Soap feels slippery, it cleans fatty goo, it’s kinda weird. When you drop a bottle of corn oil, after screaming and cursing, you reach for Dawn. But why? Because that’s what your mom taught you to do… but, like everything else, there’s science behind the household wisdom. And it’s rather basic.
Zooming in On the Molecules
The atoms that make up all of the substances around us have smaller particles inside them.
Those Subatomic Particles Are:
- Neutral neurons in the center of the atom,
- Positive protons (also in the middle),
- And negative electrons (spinning in a cloud around the center).
Some atoms are hell bent on hanging on to those electrons, especially if they don’t have enough of them to feel stable. Other atoms have too many electrons. When we measure how willing atoms are to pass out or grab electrons, that number is called pH.
Bases have a high pH. They carry a lot of electron baggage, which creates areas of the molecule that are quite negative. That negative charge means that they will attack molecules with positive attitudes and bust them apart. It’s awful, really, if you think about it.
But Why Do Bases Feel Slippery?
The cells in your body are like little balloons filled with water, busy little structures called organelles, DNA, and the other molecular machinery that keeps you alive. But unlike balloons, these cells (including the ones in your skin) are made of fatty membranes instead of rubber. Those fats are made of molecules that have both a positive end and a negative end. Now we can use all of this information to put together an answer:
- Fats have positive parts.
- Soaps have basic bits.
- Your fingers are covered with skin made of cells with fatty membranes
- Your fingers are also coated in a little body oil.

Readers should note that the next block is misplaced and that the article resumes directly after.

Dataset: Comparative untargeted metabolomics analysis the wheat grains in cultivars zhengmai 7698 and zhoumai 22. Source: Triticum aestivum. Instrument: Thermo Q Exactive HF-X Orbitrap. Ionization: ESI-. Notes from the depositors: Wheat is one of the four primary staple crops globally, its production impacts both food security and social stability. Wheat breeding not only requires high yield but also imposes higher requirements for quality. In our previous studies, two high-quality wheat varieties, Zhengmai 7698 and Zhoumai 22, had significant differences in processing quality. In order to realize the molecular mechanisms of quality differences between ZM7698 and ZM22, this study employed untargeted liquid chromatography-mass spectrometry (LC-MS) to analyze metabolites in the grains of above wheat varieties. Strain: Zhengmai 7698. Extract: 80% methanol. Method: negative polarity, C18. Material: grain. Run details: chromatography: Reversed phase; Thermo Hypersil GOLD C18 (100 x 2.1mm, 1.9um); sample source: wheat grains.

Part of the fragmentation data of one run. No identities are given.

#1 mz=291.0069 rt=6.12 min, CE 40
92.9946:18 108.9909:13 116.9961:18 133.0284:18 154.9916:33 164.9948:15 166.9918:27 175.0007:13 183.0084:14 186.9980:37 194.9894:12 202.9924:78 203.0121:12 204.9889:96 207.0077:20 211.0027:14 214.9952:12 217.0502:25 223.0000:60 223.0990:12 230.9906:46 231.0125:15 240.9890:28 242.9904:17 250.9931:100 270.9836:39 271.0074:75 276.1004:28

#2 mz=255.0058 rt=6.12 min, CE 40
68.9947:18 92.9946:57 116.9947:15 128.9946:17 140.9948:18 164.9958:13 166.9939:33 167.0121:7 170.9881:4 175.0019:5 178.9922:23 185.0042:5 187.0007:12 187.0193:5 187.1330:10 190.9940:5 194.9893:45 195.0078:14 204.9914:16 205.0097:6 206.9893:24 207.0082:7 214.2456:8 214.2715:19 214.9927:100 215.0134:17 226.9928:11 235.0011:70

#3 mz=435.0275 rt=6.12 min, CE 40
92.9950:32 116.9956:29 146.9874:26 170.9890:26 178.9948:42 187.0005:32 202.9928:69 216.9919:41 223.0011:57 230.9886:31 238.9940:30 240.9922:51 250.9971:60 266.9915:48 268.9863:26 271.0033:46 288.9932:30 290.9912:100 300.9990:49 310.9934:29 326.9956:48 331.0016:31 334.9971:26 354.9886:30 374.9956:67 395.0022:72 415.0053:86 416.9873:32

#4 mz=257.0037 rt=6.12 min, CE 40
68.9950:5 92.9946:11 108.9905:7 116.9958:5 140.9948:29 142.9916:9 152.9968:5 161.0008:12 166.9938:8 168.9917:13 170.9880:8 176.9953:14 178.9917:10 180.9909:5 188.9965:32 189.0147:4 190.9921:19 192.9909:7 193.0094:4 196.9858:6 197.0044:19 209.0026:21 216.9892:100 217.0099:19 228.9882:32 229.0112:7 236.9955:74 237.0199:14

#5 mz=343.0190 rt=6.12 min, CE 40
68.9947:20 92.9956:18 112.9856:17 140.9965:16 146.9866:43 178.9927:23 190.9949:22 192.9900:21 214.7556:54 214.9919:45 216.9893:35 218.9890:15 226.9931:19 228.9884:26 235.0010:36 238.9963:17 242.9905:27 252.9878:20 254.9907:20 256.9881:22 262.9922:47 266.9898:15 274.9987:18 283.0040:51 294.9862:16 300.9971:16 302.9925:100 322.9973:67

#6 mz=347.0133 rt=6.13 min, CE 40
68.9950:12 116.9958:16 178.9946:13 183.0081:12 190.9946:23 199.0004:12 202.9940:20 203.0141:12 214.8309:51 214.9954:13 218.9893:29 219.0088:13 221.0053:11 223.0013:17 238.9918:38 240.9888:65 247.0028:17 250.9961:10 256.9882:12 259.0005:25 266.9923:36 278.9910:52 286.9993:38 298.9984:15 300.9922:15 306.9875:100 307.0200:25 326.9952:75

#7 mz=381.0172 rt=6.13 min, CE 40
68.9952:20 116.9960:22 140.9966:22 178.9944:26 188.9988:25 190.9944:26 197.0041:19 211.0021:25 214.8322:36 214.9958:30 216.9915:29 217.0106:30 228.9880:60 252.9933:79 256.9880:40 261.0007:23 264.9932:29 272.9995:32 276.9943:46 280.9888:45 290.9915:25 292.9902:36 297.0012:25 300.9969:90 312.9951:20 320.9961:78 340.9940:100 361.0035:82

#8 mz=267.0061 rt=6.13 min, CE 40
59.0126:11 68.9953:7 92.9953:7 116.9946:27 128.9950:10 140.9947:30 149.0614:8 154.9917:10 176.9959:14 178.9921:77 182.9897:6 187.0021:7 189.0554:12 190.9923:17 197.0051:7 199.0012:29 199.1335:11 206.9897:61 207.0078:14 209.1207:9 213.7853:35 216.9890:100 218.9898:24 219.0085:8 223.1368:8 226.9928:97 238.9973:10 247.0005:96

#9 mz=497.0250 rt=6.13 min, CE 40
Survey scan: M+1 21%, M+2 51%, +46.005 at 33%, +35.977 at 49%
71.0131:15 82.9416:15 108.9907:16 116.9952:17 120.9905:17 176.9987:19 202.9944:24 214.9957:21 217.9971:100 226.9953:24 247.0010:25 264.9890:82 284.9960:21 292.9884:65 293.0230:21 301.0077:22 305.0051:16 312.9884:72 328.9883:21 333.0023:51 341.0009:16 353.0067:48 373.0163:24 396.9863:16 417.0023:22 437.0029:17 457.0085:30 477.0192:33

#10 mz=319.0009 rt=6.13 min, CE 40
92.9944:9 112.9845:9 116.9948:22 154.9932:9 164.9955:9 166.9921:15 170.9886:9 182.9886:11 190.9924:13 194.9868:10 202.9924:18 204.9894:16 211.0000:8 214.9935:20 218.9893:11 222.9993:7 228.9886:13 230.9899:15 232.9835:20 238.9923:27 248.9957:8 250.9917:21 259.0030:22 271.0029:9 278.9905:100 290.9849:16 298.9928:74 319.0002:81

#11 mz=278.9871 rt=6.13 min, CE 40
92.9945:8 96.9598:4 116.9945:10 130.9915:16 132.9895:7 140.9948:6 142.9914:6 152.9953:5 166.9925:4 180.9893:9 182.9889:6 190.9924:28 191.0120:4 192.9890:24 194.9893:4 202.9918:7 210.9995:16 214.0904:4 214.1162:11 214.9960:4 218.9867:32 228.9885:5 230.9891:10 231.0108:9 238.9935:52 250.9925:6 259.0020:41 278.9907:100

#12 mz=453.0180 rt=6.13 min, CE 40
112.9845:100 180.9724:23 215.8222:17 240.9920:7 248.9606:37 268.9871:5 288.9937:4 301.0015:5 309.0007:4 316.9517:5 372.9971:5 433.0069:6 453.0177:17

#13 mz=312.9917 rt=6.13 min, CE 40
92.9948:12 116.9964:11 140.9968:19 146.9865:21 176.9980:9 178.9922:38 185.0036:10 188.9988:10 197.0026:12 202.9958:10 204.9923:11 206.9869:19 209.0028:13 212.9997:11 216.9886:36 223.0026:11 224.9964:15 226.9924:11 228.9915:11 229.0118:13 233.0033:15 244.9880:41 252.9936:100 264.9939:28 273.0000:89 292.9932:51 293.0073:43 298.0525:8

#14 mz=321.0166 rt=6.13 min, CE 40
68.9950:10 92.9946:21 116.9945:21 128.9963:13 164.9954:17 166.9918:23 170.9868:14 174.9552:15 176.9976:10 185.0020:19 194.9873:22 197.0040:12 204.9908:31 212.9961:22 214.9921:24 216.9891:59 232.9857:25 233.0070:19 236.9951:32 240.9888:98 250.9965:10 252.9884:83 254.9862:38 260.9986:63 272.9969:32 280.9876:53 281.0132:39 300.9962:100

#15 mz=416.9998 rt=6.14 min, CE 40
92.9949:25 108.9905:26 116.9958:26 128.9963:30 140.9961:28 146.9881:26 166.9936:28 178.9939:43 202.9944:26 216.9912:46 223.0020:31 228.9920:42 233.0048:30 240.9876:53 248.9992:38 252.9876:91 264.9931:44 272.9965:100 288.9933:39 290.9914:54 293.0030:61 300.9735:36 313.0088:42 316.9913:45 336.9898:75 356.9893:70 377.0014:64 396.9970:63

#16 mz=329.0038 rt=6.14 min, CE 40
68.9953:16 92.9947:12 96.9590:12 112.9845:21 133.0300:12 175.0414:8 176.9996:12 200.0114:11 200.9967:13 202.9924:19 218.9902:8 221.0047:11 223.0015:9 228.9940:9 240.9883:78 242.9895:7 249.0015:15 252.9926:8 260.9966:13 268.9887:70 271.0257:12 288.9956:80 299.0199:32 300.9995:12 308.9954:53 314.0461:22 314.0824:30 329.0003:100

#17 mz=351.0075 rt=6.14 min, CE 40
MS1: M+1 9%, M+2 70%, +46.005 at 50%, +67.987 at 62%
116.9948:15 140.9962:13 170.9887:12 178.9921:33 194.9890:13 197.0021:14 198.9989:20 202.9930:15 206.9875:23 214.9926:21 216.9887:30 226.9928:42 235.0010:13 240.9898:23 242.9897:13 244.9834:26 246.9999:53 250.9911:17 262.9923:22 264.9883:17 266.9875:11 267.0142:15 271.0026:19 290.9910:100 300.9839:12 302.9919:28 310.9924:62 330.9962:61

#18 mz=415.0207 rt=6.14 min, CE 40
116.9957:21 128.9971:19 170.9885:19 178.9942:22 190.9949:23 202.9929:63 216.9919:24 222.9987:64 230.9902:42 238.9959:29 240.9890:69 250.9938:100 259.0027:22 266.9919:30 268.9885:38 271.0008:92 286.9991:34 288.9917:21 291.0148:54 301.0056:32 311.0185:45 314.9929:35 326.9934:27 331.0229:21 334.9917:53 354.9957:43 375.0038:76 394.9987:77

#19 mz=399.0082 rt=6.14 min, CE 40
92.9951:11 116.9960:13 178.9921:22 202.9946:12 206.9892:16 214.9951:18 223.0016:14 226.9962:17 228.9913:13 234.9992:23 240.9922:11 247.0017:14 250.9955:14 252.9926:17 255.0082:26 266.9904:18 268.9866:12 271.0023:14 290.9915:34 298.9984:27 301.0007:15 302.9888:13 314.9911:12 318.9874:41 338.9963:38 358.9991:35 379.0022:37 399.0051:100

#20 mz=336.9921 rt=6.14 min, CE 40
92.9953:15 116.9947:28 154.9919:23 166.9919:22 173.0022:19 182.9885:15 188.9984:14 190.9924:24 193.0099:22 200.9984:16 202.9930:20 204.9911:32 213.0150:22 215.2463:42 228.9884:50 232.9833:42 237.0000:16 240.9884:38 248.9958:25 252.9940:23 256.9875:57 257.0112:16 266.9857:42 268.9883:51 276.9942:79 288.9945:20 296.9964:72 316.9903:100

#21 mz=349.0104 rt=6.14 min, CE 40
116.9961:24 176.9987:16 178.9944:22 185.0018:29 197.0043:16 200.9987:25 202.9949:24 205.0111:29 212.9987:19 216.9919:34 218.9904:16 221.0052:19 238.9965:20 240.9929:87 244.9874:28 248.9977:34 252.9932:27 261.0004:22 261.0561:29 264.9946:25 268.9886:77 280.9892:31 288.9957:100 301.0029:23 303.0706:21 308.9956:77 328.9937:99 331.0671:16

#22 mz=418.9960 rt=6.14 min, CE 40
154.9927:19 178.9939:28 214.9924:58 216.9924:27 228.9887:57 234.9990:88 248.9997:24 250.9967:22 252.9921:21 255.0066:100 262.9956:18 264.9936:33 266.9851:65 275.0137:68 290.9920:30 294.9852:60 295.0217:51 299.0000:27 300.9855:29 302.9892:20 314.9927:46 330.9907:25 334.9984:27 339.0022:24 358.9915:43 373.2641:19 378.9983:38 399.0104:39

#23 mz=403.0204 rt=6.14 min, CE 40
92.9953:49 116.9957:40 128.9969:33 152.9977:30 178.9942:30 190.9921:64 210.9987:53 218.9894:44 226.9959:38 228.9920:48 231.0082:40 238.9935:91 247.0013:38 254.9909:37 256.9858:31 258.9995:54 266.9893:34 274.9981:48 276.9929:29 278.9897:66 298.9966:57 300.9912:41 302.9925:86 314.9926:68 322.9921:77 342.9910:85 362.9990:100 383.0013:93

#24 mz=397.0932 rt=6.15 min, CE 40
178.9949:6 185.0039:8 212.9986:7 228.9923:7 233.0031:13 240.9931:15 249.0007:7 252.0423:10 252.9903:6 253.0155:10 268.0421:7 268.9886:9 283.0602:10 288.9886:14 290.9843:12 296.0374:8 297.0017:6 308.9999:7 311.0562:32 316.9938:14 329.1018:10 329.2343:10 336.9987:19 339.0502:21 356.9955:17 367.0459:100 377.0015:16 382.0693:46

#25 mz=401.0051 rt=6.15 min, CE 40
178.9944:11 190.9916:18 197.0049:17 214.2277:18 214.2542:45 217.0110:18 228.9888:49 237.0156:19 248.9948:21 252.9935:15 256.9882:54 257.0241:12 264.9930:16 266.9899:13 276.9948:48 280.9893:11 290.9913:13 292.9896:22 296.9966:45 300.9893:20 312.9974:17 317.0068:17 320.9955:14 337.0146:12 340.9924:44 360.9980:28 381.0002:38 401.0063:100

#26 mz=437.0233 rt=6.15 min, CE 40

- The negative side of the basic soap breaks down the positive end of fats.
- The fats turn into salts and glycerol.
Glycerol is a sugar alcohol, the white powdery solid they use to make artificial sweeteners. As you know, salt and sugar dissolve easily in water and… voila! A thin layer of fat from your skin is literally dissolving in the water while you wash.
Going back to the veggie oil – taking a wet washcloth to the oil will schmear it around and do nothing. Water is super-stable with no negative or positive charge. The oil won’t break down itself or the water, but just blobs up into scared little balls. Oil and water don’t mix. But once you add that soap, and your puddle is reduced to soluble sugar and salt, you can wipe up the disaster with ease.
But still, the slippery feeling…?
You know that when you rub something against sandpaper it creates friction. The same thing happens at the molecular level to everything. Even in a seemingly smooth liquid, the tiny molecules constantly brush up against all the other particles around them. Depending on their size, shape, and how those molecules react with each other, they either slip right on by or things get rough.
- Liquids that rub each other the wrong way don’t flow as easily (molasses).
- If it’s smooth sailing, they appear thin and fast to us (water).
- This is referred to as the fluid’s viscosity, although we usually think of it as “thickness”.
The thick fats in your skin break down to salts and sugars that dissolve in the water. Water already slides around pretty well, but the sugars, in particular, make it even smoother. There is so very little friction when glycerol and water meet, that it feels all smooth and slick and your fingers slide right over each other.